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I was wondering if there is a way to imitate how the doppler effect or shift sounds. The specific way I'm planning to use it will be for a build up using a bass type synth, but that may be irrelevant. I thought about maybe panning with some volume automation, but my attempts weren't even close to correct.

This gif will help

dop yo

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Yes. Waves plugins have this: http://www.waves.com/Content.aspx?id=244

Ive used it a few times and it sounds ok but it is not free however.

Also Cakewalk sell this: http://www.store.cakewalk.com/b2cus/ProductInfo.aspx?productid=36-CWSF3.31-10E and it has a doppler as part of the surround package.

Some free ones:

http://freemusicsoftware.org/category/free-vst-effects-2/doppler

http://www.vst4free.com/free_vst.php?plugin=ADopplerEn&id=517

http://laut8leise.de/_l8l/asa.html (called "away" but you may need to change the file extension to .iso for it to work in windows - http://www.fileinfo.com/extension/toast)

http://www.kvraudio.com/product/spacestation_by_oli_larkin - seems to be unavailable but his website is still up http://www.olilarkin.co.uk/

A basic replication could probably be achieved however with some pitch and volume automation.

Taken from : http://forum.cockos.com/archive/index.php/t-106794.html

"Use pitch-shift and automate the envelope to have a tangential profile. Ie start with the sound pitched up a couple of semitones and over the period of time gradually start to drop the pitch, have the envelope slope at its steepest as it crosses pitch neutral, and then gradually bottom the slope out at 2 semitones pitched dowm. 2 semitones is a starting point, depends on relative velocities...

If you follow a tangential shape for the pitch envelope, this will mimic the rate of change of source relative velocity and the resultant pitch change experienced by an observer being passed by a constant velocity sound source.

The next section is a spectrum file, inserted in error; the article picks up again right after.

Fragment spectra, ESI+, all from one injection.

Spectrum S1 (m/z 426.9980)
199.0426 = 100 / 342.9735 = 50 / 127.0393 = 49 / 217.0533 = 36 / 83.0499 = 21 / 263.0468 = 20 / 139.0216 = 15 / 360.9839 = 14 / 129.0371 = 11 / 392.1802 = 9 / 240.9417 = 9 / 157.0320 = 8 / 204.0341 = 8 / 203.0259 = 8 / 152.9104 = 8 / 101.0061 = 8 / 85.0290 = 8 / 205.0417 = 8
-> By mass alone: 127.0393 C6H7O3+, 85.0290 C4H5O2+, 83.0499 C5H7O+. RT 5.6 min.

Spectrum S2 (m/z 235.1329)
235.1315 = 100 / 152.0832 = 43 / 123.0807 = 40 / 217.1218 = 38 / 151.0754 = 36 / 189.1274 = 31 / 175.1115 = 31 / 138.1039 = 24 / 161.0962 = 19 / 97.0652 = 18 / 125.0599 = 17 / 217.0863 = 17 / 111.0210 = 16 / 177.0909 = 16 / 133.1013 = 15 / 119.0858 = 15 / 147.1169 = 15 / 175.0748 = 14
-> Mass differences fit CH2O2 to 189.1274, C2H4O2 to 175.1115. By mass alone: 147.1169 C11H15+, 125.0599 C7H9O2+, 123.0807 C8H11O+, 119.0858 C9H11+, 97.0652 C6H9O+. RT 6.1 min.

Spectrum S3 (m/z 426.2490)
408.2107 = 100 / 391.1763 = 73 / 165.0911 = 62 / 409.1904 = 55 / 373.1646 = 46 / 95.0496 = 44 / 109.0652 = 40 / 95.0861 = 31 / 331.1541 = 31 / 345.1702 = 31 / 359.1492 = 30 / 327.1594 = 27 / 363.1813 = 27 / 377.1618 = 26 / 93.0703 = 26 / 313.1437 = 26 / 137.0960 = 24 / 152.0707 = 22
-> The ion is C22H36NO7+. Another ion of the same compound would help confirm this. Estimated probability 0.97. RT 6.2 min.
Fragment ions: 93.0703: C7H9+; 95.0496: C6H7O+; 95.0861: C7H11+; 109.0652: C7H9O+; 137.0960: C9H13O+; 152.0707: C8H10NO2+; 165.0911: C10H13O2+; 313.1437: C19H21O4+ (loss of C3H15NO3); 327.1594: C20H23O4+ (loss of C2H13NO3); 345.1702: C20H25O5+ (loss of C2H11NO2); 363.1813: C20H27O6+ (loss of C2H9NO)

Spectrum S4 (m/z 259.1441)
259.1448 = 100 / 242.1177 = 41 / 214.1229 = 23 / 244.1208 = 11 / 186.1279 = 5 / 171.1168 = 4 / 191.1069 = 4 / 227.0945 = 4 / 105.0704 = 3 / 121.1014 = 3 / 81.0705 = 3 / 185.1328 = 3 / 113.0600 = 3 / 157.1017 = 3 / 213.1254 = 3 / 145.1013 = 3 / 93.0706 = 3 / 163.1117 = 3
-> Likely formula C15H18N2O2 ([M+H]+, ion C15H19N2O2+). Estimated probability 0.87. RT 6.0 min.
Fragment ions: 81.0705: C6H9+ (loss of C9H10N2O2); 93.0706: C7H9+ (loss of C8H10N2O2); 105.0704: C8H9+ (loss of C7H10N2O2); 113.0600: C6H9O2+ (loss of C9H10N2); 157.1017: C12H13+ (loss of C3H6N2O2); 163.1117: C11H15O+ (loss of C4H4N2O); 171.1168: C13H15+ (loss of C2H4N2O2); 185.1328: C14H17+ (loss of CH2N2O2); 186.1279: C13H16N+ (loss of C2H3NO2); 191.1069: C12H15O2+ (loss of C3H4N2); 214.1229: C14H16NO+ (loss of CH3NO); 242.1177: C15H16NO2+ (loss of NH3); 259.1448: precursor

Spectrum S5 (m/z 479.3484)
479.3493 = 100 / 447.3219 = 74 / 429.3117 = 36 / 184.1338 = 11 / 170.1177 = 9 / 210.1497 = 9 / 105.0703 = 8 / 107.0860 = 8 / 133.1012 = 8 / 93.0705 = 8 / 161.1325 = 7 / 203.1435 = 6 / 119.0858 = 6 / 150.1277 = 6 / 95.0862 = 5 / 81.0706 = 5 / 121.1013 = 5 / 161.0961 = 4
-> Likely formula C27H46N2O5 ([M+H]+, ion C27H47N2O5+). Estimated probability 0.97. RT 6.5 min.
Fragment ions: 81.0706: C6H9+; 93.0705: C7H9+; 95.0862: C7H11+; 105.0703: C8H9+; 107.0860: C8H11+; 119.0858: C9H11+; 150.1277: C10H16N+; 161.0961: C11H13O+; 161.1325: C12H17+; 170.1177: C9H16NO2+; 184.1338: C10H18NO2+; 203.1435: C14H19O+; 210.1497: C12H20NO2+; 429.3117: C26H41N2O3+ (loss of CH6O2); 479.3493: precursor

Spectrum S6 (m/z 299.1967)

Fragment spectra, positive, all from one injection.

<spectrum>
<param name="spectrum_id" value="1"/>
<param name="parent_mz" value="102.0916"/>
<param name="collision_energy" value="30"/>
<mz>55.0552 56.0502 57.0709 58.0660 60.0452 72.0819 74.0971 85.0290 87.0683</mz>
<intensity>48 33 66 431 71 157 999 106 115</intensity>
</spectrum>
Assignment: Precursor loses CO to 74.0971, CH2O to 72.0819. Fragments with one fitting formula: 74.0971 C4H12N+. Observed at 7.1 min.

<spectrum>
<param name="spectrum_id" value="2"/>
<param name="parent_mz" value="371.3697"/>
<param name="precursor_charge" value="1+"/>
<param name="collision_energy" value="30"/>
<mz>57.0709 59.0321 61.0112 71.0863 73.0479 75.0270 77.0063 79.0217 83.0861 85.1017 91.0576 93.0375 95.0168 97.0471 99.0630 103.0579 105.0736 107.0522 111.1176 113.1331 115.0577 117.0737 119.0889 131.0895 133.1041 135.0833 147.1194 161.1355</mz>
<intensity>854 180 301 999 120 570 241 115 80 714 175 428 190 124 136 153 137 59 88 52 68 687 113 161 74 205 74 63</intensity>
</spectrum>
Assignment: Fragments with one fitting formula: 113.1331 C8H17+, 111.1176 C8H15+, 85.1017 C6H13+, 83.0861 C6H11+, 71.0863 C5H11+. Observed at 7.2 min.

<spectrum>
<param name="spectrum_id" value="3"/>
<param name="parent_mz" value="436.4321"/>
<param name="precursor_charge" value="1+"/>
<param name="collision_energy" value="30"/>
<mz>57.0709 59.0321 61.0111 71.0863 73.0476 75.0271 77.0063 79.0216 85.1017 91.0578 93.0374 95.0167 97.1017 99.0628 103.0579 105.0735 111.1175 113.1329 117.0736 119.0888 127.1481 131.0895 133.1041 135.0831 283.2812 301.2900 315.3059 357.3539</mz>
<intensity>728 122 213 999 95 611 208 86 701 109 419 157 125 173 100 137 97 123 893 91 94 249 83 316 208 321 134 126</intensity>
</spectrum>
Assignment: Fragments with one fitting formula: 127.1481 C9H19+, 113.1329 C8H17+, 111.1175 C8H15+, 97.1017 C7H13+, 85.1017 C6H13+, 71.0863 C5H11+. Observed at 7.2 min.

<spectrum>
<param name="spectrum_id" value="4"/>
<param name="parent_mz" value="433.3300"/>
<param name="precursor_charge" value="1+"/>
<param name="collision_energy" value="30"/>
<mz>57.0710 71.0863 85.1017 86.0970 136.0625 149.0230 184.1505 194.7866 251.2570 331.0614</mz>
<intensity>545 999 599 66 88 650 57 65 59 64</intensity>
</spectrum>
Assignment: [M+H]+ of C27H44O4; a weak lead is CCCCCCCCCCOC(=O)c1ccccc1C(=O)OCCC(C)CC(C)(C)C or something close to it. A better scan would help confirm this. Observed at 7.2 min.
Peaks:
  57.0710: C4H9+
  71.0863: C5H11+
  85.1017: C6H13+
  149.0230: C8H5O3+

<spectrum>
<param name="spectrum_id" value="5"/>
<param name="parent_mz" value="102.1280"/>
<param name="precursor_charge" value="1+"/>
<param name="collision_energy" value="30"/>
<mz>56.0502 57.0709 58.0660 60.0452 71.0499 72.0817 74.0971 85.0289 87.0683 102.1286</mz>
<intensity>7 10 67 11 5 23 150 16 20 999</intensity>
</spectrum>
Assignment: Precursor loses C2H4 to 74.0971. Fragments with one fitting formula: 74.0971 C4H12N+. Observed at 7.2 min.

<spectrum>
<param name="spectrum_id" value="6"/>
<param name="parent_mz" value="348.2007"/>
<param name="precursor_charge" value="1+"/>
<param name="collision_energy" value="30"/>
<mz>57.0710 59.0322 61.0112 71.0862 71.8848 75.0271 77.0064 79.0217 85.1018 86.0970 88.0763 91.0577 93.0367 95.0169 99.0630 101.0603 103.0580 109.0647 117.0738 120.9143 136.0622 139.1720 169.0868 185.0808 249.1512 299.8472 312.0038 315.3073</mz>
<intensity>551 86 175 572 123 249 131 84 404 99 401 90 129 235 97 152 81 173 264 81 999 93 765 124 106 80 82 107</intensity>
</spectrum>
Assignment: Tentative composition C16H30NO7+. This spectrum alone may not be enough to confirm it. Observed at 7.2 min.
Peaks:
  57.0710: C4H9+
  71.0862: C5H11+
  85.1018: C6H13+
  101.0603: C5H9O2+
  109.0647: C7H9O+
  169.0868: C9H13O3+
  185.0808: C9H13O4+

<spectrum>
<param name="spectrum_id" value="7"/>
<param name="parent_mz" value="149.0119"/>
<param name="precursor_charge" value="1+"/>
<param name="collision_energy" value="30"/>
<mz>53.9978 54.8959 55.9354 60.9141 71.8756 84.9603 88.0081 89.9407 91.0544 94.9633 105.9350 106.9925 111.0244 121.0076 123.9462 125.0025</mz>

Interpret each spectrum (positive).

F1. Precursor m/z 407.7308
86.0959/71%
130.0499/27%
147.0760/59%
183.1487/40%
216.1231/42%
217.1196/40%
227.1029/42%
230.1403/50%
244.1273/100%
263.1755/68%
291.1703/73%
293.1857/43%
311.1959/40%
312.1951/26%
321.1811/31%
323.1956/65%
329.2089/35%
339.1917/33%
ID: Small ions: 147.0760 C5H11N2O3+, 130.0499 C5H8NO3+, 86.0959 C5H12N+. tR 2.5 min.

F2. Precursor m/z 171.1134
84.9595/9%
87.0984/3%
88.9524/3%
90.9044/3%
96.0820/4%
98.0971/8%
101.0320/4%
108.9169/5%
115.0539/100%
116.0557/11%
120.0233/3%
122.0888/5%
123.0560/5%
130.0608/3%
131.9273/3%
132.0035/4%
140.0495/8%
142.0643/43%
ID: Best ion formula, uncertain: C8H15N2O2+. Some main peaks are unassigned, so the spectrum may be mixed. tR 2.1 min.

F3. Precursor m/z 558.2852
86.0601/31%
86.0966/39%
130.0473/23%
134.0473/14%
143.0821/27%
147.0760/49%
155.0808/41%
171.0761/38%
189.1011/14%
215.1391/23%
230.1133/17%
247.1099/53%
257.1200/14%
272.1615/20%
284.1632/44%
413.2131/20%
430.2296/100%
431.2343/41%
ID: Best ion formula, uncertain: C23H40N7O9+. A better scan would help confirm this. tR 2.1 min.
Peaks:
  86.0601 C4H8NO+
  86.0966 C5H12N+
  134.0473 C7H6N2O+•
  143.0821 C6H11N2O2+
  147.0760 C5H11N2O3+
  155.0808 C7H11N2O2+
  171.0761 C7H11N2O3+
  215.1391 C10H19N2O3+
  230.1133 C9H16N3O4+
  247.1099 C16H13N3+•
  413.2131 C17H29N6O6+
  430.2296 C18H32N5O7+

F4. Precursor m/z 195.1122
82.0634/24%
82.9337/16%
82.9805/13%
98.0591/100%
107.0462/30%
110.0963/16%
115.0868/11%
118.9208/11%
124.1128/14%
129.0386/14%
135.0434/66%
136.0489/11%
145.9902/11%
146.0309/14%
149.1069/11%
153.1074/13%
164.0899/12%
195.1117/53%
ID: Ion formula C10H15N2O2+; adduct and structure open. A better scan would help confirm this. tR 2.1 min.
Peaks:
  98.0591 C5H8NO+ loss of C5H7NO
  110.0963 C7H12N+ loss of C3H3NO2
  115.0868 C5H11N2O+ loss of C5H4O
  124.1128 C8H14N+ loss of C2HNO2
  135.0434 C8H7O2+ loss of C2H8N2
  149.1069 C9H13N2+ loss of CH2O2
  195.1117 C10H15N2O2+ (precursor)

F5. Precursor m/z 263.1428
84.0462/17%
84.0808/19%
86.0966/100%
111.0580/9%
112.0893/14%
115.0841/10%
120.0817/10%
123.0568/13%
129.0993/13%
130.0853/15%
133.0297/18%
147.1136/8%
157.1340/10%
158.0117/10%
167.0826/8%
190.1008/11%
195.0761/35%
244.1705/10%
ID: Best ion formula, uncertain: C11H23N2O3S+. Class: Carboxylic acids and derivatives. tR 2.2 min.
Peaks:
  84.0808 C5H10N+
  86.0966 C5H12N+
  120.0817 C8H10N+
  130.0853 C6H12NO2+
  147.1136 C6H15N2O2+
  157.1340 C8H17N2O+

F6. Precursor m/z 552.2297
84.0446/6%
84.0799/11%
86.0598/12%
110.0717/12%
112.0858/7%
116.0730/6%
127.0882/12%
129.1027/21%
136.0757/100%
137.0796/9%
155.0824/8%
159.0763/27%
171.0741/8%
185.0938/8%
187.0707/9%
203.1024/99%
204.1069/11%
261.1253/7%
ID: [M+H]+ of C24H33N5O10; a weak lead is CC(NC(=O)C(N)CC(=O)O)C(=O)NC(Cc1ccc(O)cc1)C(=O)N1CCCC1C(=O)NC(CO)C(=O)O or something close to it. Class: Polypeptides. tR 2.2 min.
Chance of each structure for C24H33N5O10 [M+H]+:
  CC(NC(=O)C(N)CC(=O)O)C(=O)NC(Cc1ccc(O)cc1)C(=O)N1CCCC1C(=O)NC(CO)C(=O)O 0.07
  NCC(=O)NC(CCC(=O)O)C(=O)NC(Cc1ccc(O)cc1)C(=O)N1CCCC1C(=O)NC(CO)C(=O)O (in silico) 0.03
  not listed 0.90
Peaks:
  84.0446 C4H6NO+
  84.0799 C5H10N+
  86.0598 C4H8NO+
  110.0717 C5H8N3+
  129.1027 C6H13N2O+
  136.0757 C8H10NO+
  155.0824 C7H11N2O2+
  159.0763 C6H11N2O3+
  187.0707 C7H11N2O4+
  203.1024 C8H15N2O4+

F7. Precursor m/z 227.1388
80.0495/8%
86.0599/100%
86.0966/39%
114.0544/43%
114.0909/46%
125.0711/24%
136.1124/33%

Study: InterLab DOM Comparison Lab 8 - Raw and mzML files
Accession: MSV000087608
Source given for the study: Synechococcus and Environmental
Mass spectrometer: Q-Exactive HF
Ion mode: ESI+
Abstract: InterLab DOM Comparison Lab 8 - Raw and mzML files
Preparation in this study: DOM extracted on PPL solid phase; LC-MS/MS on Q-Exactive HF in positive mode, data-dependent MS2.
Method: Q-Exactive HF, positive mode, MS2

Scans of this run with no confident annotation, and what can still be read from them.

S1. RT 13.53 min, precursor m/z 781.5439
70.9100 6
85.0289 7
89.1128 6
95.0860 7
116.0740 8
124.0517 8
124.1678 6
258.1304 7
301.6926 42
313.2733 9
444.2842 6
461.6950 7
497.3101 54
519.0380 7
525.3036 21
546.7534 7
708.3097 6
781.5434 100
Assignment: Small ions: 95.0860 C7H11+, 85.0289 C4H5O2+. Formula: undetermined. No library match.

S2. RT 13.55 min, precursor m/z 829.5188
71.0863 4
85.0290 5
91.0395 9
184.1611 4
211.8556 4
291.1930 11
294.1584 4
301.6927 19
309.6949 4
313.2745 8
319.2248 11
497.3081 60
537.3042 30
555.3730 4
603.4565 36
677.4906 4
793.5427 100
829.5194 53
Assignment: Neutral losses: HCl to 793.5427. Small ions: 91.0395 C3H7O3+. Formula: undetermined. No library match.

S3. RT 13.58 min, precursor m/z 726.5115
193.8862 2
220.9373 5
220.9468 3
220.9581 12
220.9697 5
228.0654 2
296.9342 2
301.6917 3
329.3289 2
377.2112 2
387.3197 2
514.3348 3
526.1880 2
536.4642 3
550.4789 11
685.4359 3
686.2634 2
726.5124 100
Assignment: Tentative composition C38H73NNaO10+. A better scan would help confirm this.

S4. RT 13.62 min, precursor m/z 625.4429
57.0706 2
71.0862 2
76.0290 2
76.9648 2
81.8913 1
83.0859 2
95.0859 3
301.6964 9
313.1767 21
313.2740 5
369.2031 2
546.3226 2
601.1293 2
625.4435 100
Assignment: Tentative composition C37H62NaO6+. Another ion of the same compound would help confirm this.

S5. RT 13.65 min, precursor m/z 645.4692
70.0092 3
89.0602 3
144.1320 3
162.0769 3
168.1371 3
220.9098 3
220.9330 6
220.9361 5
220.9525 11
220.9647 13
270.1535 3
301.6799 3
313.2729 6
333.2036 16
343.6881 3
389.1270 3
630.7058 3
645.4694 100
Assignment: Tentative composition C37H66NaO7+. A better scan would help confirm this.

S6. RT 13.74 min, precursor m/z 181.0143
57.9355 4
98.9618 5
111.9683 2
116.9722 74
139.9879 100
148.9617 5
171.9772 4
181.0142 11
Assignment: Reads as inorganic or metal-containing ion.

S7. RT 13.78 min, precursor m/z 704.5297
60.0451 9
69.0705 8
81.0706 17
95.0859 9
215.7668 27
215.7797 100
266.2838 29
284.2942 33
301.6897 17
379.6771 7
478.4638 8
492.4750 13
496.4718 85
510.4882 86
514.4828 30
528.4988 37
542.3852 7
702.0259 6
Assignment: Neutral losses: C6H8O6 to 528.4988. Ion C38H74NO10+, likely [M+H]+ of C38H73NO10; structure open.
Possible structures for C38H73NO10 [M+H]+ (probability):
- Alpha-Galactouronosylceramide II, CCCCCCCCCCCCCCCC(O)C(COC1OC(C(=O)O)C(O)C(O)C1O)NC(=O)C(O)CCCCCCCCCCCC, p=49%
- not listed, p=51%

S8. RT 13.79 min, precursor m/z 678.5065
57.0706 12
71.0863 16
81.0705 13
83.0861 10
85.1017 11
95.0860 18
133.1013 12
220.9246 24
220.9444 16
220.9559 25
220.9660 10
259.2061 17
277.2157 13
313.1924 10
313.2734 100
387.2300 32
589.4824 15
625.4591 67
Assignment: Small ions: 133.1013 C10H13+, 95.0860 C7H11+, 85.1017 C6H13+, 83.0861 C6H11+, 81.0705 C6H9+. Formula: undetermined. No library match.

The maths isn't that complicated if you had real numbers to play with, but it should follow a tangent function of variable positive and negative start and end pitches, with a zero-crossing angle dependent on how close you would be to the moving object (nearly vertical for fast and close, more gentle for slower or further away).

Everything else is level, noise and timbre -add some rumble, white noise and filters and and volume envelope the lot of them ;)

Have fun! :D "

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thats pretty sweet looking. but it is not free is it? –  Travis Dtfsu Crum Oct 18 '12 at 14:19
    
Nope, unfortunalty not. Are you looking for a free one? I did find something called spacestation but looks like its no longer available (however im sure some google searches will yield some results) kvraudio.com/product/spacestation_by_oli_larkin –  Magrangs Oct 18 '12 at 14:21
    
awesome answer! –  Travis Dtfsu Crum Oct 18 '12 at 16:24
    
I can't upvote it because I used all my upvotes for the day apparently, so I will tomorrow! –  Travis Dtfsu Crum Oct 18 '12 at 16:30
    
@TravisDtfsuCrum No worries dude. Cheers –  Magrangs Oct 18 '12 at 16:31

Simple way and free way to "suggest" a Doppler effect.

The two most significant factors that get this effect are point source position changing and a slight pitch shift.

These can easily be done by panning the sound and dropping the pitch at the appropriate time--use you ears to determine the best mix.

Yes, you can make this more sophisticated by adding slight changes of reverberation or sound reflection to convey how the sound would change near/far, also slight changes to the spectra by adding and subtracting hi and low end as per how higher frequencies will roll off as they gain distance, while lower frequencies are not as clearly muted. Additionally adding more background or subtracting background information, noise, and so on.

Here is a wiki on all the factors involved with near/far perception of sound: http://en.wikipedia.org/wiki/Sound_localization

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